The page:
Mark Volman (Flo) is a founding member and manager of the musical group “The Turtles featuring Flo & Eddie.” The Turtles have sold over 60 million records world-wide and their hit songs (Happy Together, She’d Rather Be With Me, Elenore and You Showed Me) are only a few of the 10 top ten records they have had. In the 70's, Mark, along with Howard Kaylan (Eddie) joined up with Frank Zappa & the Mother's of Invention where they made 10 albums and wrote and starred in the United Artist's feature film, "200 Motels." Mark & Howard have also sung on hit records with such notable artists as John Lennon, Bruce Springsteen, T.Rex, Todd Rundgren, Blondie, The Ramones, Duran Duran, The Cherry Poppin' Daddies and many more. They wrote songs for children’s television shows, such as the Care Bears and Strawberry Shortcake and received a Grammy nomination for these works. Flo & Eddie have survived in the music business for over 38 years as on-air radio personalities, radio syndicators, record producers and writers for national music magazines and network television. “The Turtles featuring Flo & Eddie” continue to be one of America’s most successful touring groups, performing 60 to 100 concerts around the world every year.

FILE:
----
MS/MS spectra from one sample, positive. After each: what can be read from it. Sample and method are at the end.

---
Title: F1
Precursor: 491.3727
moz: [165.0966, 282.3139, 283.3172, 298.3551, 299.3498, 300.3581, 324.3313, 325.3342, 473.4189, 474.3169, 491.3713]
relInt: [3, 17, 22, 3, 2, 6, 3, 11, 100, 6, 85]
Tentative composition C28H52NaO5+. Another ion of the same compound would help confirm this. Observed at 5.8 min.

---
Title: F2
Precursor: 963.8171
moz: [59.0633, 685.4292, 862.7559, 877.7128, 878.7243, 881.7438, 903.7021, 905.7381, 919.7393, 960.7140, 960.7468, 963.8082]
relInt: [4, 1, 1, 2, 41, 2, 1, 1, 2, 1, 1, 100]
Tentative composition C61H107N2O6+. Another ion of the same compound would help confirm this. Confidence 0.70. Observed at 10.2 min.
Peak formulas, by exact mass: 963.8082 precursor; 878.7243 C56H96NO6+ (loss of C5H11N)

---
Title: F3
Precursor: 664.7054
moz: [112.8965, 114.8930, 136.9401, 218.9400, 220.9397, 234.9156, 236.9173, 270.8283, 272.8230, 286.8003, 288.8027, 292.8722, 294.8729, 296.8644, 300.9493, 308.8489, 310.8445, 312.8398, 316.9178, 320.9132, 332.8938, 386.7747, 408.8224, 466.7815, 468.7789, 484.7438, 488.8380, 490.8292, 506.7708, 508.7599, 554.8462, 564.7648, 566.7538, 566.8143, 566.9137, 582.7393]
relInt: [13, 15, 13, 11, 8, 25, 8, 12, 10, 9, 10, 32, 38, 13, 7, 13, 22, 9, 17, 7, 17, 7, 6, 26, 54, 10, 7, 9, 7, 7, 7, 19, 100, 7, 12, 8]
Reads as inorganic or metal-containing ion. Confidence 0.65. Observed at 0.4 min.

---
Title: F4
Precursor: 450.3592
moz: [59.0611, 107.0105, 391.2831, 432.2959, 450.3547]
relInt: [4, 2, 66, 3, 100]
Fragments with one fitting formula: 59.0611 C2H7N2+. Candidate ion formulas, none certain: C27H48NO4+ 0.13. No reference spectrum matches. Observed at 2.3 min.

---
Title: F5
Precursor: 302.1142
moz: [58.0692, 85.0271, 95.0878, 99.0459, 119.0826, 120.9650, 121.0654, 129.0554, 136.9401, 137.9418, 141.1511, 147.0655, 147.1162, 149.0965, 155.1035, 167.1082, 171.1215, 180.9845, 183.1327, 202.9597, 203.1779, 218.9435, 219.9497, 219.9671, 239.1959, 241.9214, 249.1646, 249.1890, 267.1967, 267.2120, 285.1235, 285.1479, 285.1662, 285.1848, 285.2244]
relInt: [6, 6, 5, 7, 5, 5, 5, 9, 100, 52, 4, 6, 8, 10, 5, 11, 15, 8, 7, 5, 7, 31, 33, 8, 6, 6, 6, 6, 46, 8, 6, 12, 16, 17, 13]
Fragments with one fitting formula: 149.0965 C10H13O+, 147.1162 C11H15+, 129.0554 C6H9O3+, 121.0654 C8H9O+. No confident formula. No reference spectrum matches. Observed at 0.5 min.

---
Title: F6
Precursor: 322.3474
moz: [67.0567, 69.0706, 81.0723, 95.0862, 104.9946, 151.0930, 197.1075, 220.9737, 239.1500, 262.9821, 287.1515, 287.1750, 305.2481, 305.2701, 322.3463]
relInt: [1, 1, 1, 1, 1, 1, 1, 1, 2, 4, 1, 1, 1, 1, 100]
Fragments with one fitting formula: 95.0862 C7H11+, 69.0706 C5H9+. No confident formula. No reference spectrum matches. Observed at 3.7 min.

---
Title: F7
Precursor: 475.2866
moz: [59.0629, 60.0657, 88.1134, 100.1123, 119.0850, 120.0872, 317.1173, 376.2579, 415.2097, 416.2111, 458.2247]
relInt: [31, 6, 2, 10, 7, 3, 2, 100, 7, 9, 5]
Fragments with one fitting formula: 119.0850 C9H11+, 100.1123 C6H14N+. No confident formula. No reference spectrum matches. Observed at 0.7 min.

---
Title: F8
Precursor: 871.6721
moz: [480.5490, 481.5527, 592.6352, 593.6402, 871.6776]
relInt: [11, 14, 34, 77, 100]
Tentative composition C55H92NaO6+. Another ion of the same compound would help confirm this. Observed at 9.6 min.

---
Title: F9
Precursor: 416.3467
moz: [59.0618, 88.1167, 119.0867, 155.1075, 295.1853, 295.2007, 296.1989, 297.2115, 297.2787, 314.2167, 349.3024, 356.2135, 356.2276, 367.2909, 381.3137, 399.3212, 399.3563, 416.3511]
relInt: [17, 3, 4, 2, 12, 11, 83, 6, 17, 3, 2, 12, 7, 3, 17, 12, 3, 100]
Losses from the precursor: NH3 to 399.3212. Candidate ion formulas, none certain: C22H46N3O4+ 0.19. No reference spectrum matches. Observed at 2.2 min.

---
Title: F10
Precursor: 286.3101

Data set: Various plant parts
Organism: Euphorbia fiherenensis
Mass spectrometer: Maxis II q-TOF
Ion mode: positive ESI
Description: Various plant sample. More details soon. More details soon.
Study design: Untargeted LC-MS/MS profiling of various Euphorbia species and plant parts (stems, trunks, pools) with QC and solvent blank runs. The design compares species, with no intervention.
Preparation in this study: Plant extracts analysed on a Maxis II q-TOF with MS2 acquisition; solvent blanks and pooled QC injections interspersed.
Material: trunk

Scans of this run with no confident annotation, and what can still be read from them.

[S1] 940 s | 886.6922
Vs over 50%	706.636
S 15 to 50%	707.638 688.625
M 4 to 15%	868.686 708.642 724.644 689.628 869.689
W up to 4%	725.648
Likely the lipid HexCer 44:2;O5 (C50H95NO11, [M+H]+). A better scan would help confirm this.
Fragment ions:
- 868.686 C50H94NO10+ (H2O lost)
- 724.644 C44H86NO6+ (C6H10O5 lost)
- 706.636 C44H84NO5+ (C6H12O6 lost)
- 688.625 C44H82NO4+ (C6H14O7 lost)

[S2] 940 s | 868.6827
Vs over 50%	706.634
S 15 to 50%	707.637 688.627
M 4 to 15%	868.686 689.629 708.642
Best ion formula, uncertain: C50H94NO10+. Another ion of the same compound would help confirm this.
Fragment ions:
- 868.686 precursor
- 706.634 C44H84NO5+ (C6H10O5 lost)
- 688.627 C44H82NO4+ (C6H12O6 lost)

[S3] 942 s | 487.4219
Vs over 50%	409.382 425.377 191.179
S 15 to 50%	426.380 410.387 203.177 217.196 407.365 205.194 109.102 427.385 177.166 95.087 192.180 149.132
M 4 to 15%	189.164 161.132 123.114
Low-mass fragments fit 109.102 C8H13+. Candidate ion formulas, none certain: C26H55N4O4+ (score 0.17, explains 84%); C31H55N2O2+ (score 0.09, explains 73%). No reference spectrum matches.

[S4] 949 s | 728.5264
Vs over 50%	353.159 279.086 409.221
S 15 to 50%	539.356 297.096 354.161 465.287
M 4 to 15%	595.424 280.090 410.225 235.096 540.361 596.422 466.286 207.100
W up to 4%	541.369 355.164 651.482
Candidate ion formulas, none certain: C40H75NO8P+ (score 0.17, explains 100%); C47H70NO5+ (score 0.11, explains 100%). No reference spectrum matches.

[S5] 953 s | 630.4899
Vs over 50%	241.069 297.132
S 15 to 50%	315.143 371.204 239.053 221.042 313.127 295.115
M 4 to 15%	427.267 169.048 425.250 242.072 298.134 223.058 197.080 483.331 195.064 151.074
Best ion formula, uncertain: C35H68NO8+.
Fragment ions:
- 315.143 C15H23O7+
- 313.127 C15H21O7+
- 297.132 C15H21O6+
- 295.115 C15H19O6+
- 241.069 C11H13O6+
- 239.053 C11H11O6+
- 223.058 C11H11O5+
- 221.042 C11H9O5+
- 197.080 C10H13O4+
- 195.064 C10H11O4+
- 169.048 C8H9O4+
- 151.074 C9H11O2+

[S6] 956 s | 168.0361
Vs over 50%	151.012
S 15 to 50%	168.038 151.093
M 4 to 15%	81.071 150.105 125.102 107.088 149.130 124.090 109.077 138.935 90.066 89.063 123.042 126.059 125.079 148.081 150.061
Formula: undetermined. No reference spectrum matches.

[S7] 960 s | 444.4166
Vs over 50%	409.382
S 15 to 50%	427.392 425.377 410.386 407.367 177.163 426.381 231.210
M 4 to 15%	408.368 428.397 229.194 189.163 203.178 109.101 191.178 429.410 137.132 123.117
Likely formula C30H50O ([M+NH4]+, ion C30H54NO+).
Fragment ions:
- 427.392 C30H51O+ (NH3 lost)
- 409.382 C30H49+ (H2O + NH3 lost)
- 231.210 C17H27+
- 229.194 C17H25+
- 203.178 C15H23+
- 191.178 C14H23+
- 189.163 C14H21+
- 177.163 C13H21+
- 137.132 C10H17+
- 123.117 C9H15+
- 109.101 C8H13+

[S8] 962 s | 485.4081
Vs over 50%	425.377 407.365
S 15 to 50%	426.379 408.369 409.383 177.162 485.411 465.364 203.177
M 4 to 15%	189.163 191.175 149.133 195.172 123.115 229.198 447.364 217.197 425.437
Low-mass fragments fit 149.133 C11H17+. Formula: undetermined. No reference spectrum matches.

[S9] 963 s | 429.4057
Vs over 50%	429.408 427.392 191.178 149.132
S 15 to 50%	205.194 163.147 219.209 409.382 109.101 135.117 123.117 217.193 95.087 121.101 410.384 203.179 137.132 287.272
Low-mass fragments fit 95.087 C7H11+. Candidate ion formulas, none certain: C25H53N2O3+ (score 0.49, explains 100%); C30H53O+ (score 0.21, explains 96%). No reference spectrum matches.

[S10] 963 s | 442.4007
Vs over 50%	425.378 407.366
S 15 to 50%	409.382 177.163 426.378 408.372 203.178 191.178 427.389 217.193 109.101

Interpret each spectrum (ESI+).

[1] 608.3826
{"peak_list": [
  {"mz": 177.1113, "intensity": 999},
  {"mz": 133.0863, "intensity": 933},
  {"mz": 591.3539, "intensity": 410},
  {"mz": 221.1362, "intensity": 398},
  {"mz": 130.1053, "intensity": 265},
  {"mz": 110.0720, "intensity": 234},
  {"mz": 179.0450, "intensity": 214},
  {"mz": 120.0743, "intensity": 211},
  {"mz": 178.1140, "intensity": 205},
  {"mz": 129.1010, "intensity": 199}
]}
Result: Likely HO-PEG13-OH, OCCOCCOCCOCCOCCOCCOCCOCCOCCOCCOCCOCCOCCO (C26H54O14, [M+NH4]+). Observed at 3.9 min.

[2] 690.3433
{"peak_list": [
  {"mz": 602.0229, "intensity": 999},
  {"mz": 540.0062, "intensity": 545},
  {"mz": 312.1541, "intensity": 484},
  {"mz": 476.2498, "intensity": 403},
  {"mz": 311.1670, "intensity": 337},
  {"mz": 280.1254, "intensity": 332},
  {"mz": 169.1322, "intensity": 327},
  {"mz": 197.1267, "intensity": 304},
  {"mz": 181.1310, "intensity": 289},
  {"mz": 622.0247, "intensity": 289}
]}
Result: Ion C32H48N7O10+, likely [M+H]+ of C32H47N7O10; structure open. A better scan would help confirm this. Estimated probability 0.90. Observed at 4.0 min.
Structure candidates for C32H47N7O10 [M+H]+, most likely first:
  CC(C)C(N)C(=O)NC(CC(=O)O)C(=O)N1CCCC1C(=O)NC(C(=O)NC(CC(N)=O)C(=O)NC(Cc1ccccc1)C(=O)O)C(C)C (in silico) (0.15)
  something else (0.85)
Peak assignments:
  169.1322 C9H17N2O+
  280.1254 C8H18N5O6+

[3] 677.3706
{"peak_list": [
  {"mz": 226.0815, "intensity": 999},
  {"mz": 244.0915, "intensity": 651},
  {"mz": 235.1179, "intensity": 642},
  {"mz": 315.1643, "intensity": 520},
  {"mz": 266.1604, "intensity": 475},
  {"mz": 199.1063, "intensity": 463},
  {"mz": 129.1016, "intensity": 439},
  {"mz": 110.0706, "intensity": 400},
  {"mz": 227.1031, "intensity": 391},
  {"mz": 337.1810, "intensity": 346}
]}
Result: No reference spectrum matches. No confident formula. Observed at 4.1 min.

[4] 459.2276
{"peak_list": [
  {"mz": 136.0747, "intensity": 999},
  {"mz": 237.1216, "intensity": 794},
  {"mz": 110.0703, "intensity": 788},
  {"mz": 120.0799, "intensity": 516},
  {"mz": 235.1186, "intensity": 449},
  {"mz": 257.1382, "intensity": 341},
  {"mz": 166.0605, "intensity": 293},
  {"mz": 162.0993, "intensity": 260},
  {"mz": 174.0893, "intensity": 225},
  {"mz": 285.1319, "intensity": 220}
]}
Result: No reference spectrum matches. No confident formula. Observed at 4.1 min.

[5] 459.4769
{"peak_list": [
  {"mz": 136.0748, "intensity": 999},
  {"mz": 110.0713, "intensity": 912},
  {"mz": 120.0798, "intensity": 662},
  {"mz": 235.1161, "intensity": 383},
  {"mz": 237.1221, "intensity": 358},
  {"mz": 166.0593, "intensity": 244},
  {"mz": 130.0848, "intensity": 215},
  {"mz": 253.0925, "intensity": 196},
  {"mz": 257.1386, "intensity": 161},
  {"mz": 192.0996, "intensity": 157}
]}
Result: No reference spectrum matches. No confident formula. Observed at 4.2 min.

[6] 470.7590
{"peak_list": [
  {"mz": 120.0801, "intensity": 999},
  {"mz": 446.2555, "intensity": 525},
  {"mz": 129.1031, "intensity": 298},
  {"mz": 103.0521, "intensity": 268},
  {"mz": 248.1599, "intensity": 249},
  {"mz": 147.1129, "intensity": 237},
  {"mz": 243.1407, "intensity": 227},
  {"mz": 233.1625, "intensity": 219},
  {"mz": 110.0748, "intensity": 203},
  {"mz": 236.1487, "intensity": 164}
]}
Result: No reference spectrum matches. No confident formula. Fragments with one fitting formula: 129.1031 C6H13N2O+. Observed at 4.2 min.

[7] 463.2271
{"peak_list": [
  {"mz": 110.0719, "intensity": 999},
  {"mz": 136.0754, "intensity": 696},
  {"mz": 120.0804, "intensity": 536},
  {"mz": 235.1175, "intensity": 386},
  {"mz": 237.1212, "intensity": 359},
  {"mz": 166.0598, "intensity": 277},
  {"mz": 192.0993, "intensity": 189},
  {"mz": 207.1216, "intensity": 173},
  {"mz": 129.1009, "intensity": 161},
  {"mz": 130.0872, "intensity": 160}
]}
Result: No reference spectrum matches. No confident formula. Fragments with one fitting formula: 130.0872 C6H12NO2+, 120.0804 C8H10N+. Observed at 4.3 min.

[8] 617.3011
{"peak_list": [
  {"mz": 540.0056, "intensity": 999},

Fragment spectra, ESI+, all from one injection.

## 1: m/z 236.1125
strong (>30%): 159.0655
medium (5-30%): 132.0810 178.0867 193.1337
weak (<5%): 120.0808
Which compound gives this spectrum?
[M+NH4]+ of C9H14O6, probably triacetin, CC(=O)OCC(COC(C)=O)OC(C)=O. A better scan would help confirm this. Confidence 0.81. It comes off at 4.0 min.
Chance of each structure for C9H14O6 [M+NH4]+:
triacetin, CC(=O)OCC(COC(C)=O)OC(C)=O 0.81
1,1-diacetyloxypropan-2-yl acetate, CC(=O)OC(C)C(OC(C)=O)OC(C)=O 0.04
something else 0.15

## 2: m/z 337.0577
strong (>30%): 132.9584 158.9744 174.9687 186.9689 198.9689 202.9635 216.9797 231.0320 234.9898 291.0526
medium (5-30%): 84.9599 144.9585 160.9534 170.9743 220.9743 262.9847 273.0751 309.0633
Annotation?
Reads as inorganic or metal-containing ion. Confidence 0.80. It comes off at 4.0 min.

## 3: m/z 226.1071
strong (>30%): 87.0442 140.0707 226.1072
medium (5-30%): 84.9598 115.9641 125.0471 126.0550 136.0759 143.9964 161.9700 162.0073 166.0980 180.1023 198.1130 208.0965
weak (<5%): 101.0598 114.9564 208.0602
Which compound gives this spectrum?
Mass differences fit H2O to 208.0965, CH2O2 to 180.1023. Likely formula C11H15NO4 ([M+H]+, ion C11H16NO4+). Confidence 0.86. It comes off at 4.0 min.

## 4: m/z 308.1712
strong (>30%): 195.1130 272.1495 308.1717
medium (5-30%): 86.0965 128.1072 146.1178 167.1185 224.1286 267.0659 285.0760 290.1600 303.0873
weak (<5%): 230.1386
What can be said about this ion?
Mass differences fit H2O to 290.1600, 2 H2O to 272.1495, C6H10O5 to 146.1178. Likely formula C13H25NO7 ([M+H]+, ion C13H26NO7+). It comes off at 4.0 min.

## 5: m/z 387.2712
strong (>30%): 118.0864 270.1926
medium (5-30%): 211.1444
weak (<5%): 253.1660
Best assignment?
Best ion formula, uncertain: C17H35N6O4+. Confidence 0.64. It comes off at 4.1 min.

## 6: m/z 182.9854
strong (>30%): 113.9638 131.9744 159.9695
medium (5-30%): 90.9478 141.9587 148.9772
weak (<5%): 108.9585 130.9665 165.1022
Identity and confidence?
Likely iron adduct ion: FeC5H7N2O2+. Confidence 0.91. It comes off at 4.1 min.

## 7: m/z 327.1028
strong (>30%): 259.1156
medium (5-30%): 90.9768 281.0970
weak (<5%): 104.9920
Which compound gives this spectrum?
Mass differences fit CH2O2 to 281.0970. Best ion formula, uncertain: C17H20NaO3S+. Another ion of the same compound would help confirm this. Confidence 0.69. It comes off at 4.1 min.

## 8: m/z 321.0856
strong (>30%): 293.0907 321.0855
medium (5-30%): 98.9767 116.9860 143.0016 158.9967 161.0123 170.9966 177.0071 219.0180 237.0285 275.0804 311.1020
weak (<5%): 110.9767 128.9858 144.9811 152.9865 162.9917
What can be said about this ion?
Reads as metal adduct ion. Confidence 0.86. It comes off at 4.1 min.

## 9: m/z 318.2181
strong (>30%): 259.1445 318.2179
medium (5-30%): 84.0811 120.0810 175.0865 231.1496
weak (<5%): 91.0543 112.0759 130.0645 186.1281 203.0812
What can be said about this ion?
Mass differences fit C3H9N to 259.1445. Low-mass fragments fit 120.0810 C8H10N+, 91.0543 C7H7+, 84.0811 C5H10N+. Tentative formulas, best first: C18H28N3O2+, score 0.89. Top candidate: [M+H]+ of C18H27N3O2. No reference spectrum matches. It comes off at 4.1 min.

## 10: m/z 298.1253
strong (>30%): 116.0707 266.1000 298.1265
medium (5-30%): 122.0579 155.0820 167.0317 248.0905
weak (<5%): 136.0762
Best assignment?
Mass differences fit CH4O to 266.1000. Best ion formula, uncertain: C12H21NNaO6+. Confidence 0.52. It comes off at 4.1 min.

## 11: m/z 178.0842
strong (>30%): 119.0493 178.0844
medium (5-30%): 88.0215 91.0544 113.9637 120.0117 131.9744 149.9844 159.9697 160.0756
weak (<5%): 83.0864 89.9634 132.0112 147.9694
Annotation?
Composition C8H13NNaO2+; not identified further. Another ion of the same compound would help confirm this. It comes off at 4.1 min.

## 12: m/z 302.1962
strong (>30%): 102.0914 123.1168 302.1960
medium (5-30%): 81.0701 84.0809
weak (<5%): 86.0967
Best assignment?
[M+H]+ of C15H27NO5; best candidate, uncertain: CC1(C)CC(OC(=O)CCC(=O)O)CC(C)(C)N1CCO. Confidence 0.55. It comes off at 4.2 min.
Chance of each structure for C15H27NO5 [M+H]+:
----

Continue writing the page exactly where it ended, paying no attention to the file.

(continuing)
In the summer of 1992, at the age of 45 years old, Mark began college. In May of 1999 he graduated with his Masters Degree in Fine Arts with an emphasis in Screenwriting. He has been honored with acceptance into Alpha Sigma Nu, the Jesuit Honor Society equivalent of Phi Beta Kappa. He earned his Bachelor’s degree in Communication and Fine Arts from Loyola Marymount University, where he graduated Magna cum Laude and was the class Valedictorian speaker. He received several Presidential Citations’ for special achievement and service and was on the National Dean’s list for four and a half years. Currently studying for his Ph.D. in Philosophy at Trinity College of the Bible Theological Seminary.